Anatomy of a phishing attempt (or how not to get conned into giving away your login/financial information)

Lately, some clowns have been trying to get me to divulge my Apple ID and my credit card information.

Let’s look at the email.

medium_phishing-attempt

How to tell if an email is a phishing attempt? There are several tell-tale signs.

  1. The sender’s email address. This will not be from the domain that it should be from. The one in the example above – not so smart. Some phishing emails try to come up with a very similar email address which involves the company name which they are purportedly from. There are several ways of doing this.
    1. Misspell the name. e.g. store@appl.com
    2. Use a sub-domain. e.g. store@apple.somedomain.com (the domain is just before .com)
  2. There will be a dubious link. The whole idea is to get you to give away your login details and/or your credit card information. So, there will be a link. Look at the example above. It all looks quite legitimate. In fact, there are valid links such as the support link for iTunes (bottom left).

    The one link that matters – the one that attempts to get your information – will not be from the company it claims to be from. In the email above, the initial link is a shortened link. This should set off alarm bells. I clicked just to see the actual URL. In this case it was not even a proper domain, just an IP address.

    One more thing – the URL that is displayed may not be the URL that it leads to. Always mouseover the link to show the actual destination.

There are other signs, but these tend to be specific to the company. If you have legitimate receipts or authentic automated emails of a similar nature, you can use these to compare.

What to do if you have received a phishing attempt?

  1. Do not divulge your information! Obvious, but must be stated.
  2. Report the phishing attempt. Don’t let others fall into this trap. You can report the email to your email service provider. Most email service providers give you a method to report phishing attempts. In this case, I also reported it to Google’s Report Phishing page*. This is because the phisher used a Google shortlink. Google should know about it so that they can sever the redirection.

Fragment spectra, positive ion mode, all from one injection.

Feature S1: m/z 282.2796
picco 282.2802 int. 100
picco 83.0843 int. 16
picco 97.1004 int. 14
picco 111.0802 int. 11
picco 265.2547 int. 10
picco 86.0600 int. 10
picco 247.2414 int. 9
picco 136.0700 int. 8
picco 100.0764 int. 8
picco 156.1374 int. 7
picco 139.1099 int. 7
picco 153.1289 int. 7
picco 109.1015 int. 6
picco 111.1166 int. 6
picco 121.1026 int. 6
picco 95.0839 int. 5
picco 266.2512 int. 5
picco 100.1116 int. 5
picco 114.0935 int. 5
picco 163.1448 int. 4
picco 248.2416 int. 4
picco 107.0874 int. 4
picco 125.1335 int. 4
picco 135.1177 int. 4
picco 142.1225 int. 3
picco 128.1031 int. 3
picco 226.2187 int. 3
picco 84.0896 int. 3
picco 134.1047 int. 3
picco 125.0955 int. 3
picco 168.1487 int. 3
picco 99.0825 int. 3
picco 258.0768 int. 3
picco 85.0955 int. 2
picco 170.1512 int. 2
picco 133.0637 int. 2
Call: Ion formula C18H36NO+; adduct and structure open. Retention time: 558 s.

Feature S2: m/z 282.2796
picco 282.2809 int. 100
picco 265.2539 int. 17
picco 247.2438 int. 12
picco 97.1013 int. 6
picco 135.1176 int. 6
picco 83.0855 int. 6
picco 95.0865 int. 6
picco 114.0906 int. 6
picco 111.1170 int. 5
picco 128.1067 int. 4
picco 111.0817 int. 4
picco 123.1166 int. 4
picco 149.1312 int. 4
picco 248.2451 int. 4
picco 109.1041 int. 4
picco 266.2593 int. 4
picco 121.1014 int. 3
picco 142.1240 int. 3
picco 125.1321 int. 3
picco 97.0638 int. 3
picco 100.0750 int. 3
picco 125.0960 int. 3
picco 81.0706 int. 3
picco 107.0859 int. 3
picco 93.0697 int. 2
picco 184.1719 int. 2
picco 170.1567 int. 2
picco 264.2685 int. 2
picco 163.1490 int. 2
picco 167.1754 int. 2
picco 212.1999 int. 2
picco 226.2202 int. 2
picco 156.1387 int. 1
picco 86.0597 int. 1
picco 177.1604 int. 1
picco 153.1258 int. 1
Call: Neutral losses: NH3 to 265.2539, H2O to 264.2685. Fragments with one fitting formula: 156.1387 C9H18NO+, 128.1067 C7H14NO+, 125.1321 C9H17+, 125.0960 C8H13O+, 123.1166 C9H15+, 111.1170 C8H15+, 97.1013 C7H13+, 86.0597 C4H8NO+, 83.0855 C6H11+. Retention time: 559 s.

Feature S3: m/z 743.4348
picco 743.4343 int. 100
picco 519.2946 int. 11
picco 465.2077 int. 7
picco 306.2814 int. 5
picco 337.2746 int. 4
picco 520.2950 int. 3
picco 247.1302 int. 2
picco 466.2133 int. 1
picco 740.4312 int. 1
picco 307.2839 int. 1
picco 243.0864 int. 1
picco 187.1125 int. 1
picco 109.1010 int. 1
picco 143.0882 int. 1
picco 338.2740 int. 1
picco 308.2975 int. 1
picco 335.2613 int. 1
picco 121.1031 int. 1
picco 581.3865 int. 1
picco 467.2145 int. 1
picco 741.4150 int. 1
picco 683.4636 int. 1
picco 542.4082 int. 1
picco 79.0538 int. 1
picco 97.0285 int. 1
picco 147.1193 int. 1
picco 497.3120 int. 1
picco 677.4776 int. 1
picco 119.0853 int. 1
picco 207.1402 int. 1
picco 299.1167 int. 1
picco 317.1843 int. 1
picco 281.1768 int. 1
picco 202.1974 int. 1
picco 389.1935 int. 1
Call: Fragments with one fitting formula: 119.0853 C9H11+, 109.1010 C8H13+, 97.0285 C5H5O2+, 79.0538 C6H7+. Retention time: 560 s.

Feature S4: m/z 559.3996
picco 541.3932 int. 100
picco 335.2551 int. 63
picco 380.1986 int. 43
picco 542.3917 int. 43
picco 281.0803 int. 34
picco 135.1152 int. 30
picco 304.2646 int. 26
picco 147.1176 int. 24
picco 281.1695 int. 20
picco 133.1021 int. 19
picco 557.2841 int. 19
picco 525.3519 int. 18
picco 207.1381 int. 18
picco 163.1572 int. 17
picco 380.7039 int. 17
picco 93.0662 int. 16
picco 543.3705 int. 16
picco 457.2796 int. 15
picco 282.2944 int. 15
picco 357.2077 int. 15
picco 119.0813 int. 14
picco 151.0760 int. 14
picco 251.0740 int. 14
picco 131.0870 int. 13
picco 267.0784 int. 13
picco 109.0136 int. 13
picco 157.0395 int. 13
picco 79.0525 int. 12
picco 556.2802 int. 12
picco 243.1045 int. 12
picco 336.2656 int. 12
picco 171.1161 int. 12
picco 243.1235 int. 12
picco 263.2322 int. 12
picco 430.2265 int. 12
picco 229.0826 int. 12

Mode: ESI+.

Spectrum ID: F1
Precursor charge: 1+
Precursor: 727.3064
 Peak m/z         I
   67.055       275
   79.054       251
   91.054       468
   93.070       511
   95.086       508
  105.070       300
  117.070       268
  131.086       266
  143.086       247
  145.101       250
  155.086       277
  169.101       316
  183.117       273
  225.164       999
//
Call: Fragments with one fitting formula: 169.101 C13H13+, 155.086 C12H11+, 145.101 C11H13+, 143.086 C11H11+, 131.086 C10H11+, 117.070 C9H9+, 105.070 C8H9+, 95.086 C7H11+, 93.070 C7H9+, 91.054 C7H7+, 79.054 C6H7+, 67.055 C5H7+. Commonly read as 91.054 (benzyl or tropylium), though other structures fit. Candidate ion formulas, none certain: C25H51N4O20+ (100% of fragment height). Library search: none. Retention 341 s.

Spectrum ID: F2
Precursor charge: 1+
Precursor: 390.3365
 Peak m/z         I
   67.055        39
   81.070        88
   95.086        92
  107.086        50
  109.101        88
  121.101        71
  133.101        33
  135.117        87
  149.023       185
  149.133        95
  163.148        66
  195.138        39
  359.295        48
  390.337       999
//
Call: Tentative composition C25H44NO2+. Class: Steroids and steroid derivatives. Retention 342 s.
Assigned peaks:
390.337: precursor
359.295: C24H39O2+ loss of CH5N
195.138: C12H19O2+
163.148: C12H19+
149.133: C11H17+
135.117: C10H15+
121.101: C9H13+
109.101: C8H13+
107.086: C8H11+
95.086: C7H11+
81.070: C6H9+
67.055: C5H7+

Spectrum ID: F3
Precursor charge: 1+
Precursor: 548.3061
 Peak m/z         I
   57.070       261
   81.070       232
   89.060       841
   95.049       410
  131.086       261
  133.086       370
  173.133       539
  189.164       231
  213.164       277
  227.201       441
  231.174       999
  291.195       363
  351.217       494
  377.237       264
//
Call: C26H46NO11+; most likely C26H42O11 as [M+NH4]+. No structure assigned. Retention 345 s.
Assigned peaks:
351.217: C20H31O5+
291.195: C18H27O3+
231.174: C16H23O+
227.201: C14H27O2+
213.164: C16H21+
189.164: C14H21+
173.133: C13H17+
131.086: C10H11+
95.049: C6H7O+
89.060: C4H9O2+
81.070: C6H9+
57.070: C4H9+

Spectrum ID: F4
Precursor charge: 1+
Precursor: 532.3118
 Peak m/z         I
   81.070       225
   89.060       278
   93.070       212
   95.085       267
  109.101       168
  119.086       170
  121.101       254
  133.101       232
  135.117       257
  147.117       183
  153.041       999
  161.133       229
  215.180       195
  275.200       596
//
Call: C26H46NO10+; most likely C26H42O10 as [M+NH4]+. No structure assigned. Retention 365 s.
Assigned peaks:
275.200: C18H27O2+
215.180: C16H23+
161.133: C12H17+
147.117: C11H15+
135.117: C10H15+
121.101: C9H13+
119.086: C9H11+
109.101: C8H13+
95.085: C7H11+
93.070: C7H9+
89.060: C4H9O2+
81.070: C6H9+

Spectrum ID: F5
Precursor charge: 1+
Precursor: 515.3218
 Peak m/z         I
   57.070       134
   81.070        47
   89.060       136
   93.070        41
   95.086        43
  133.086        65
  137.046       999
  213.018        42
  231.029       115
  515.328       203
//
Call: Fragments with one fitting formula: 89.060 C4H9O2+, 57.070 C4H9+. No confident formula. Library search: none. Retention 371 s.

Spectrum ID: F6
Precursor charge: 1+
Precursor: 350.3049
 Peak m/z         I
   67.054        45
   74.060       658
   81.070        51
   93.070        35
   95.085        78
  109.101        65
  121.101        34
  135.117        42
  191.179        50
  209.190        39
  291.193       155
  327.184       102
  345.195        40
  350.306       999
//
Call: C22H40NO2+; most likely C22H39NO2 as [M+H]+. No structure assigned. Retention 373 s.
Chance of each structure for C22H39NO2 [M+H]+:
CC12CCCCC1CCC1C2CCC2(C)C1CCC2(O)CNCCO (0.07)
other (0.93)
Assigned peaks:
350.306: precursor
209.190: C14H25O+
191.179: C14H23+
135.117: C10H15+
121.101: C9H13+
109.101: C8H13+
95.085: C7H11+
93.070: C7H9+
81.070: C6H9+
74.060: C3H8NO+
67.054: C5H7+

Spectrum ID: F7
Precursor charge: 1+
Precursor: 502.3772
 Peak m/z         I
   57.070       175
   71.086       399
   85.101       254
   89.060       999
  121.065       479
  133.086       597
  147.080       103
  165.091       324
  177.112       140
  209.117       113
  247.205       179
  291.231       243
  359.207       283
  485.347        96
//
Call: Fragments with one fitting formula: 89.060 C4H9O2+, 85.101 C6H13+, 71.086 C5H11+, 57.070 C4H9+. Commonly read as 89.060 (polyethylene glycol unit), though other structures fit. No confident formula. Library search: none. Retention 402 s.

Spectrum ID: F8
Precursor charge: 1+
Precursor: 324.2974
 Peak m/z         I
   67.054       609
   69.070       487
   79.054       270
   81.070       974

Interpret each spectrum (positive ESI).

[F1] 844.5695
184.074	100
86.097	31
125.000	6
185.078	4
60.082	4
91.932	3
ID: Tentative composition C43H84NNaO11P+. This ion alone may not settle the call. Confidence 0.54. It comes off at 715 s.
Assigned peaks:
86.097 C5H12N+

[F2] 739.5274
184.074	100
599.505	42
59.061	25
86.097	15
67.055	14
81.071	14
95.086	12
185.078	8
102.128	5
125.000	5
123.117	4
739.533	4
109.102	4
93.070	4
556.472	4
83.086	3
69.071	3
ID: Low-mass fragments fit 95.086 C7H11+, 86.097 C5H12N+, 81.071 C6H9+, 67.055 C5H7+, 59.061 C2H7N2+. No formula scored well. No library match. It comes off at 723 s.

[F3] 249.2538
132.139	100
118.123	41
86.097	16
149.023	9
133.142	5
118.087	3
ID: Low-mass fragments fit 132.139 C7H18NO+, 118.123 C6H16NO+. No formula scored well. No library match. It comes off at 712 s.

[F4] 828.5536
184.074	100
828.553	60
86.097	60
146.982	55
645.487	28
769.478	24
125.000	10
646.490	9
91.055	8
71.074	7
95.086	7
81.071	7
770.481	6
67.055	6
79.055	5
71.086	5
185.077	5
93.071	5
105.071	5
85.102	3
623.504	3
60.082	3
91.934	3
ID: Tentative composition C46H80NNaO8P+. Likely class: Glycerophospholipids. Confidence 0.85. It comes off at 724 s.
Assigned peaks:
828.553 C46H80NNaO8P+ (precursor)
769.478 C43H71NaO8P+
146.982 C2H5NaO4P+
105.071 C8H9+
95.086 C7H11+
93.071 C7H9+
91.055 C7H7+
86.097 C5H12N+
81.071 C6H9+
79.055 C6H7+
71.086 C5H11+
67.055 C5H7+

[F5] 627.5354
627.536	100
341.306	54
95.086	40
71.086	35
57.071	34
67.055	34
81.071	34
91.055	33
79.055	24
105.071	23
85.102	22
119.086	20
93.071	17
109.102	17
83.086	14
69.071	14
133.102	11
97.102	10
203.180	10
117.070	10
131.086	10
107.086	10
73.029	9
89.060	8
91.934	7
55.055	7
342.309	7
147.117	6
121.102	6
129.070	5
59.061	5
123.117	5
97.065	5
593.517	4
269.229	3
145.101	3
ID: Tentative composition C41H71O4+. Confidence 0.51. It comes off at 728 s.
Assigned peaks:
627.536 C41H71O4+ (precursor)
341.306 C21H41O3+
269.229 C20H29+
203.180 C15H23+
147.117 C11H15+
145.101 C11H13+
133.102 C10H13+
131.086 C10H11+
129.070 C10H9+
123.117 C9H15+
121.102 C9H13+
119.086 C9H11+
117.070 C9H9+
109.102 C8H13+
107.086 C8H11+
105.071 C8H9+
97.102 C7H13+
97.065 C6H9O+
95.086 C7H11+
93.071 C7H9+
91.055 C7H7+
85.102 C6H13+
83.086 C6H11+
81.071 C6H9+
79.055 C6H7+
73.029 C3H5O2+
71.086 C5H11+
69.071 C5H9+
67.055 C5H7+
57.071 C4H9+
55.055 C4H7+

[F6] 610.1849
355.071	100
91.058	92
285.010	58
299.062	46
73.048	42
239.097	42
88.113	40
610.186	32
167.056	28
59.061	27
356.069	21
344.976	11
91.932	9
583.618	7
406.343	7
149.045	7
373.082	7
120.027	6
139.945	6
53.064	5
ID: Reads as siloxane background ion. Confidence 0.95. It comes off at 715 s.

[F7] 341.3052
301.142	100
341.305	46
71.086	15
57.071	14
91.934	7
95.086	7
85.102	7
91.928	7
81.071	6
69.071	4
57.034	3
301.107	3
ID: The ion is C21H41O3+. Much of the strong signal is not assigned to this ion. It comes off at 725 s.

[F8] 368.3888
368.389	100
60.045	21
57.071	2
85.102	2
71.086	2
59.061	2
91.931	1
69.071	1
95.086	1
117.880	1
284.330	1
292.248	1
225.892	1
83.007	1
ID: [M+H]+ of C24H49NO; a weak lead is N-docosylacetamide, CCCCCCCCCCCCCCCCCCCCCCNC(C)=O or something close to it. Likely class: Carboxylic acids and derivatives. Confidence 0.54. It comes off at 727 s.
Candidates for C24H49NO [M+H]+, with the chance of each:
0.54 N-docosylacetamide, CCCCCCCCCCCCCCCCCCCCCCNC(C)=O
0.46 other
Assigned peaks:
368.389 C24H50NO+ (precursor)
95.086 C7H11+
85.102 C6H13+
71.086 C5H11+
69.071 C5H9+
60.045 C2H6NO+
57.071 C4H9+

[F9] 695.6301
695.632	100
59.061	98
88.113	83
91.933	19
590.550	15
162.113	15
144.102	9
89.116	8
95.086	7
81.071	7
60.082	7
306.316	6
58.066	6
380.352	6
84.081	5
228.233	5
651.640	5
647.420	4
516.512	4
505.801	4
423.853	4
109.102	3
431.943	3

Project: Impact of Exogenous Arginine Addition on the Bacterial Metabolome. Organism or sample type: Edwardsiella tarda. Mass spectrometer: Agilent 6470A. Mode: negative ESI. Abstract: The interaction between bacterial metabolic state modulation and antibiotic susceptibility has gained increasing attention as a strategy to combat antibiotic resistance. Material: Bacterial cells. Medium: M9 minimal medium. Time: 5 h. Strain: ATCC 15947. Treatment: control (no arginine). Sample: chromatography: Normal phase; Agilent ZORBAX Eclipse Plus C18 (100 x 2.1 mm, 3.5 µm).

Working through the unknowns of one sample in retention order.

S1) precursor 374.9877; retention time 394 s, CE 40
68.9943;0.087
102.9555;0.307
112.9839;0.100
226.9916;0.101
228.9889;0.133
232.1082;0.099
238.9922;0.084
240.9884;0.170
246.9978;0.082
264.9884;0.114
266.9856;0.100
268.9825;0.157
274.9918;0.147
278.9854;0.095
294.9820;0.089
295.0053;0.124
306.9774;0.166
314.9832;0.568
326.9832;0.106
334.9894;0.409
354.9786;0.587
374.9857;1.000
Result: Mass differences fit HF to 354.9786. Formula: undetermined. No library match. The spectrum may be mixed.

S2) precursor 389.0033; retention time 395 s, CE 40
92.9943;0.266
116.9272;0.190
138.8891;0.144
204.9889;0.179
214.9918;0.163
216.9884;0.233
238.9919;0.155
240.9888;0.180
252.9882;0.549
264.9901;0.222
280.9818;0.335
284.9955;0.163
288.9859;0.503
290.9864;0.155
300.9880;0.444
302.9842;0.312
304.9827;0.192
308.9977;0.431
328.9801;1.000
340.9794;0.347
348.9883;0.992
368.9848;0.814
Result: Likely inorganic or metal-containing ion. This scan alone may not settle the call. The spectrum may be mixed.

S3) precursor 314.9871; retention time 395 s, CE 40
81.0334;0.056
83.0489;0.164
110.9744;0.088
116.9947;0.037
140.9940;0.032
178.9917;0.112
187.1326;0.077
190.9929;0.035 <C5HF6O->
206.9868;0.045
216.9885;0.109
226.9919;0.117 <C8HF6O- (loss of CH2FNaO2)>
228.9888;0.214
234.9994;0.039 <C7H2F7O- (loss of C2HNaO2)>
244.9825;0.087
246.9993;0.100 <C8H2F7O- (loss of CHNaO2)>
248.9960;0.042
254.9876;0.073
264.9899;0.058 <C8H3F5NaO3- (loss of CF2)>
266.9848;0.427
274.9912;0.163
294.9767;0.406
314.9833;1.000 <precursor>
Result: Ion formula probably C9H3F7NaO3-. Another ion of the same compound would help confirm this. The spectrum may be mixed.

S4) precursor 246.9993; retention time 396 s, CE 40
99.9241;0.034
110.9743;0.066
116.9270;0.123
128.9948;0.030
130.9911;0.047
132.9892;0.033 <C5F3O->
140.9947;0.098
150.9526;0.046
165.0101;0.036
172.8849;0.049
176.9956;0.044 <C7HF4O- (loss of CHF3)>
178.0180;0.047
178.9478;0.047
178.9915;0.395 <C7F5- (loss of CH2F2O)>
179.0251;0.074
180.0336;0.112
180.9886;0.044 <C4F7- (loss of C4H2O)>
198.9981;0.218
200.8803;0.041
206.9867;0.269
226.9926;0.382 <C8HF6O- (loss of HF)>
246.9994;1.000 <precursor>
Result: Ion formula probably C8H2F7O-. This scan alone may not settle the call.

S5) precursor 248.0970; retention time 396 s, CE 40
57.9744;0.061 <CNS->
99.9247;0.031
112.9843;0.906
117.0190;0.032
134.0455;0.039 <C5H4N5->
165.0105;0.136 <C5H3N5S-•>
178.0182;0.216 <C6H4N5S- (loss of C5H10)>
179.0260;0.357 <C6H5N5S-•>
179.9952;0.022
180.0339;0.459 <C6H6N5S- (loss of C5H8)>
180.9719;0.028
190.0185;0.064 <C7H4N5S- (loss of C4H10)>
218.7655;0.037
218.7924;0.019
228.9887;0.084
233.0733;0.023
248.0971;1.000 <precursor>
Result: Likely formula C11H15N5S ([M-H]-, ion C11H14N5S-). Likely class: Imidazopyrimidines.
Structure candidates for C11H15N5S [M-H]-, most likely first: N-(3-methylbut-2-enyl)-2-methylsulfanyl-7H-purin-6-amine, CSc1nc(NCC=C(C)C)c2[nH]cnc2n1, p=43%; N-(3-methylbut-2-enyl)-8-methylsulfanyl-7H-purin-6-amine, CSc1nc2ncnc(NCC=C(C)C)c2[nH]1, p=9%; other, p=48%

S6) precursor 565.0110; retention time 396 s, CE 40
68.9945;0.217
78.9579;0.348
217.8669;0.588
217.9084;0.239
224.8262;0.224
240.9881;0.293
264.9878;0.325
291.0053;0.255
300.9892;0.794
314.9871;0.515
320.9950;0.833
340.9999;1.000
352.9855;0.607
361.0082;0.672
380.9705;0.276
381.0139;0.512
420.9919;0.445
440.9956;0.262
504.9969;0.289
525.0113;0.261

Stay safe on the Internet!

* Hmm… the link for reporting phishing looks phishy! But the advice above should help you to decide if it is a phishing attempt or otherwise.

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Printing articles from the web

Printing articles from websites can be tricky. In some cases, the formatting goes awry. Other times, pictures or text get cut off at page breaks. Here are the few things that I usually try when I come across articles that won’t play nice.

Note: I usually print to PDF on my Mac, so these instructions are skewed towards that.

General Tips

  • Firefox doesn’t deal well with printing at all. Try Chrome or Safari for better printing results.
  • Printing to PDF in Mac: ⌘P > PDF > Save as PDF.

Option 1

If an article has a print view, use that, then save as PDF.

Option 2

If there is no specific print view, highlight the desired text, then print the selection only, save as PDF.

Option 3
If neither of those work, use the Evernote Clearly bookmarklet. When you click the bookmarklet while on a web page, it
turns the page into a reader-friendly view. (Another alternative is Readability. Instapaper might have this function too.) There will be a print button which you can use to print.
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Samsung Series 9 Windows 8.1 Touchpad Scrolling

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I had to return to Windows because of work. Otherwise, I’d be living a blissful Windows-free life.

So, I purchased a Samsung laptop last year.

Windows 8.1 came along, and I “upgraded”. One of the effects was that the touchpad defaulted to “natural” scrolling i.e. the way you scroll on a tablet with your finger. Crucially, the option to change this setting was removed!

I’m not sure whether to blame Samsung, Microsoft or Elan (the touchpad’s manufacturer/driver publisher) for this.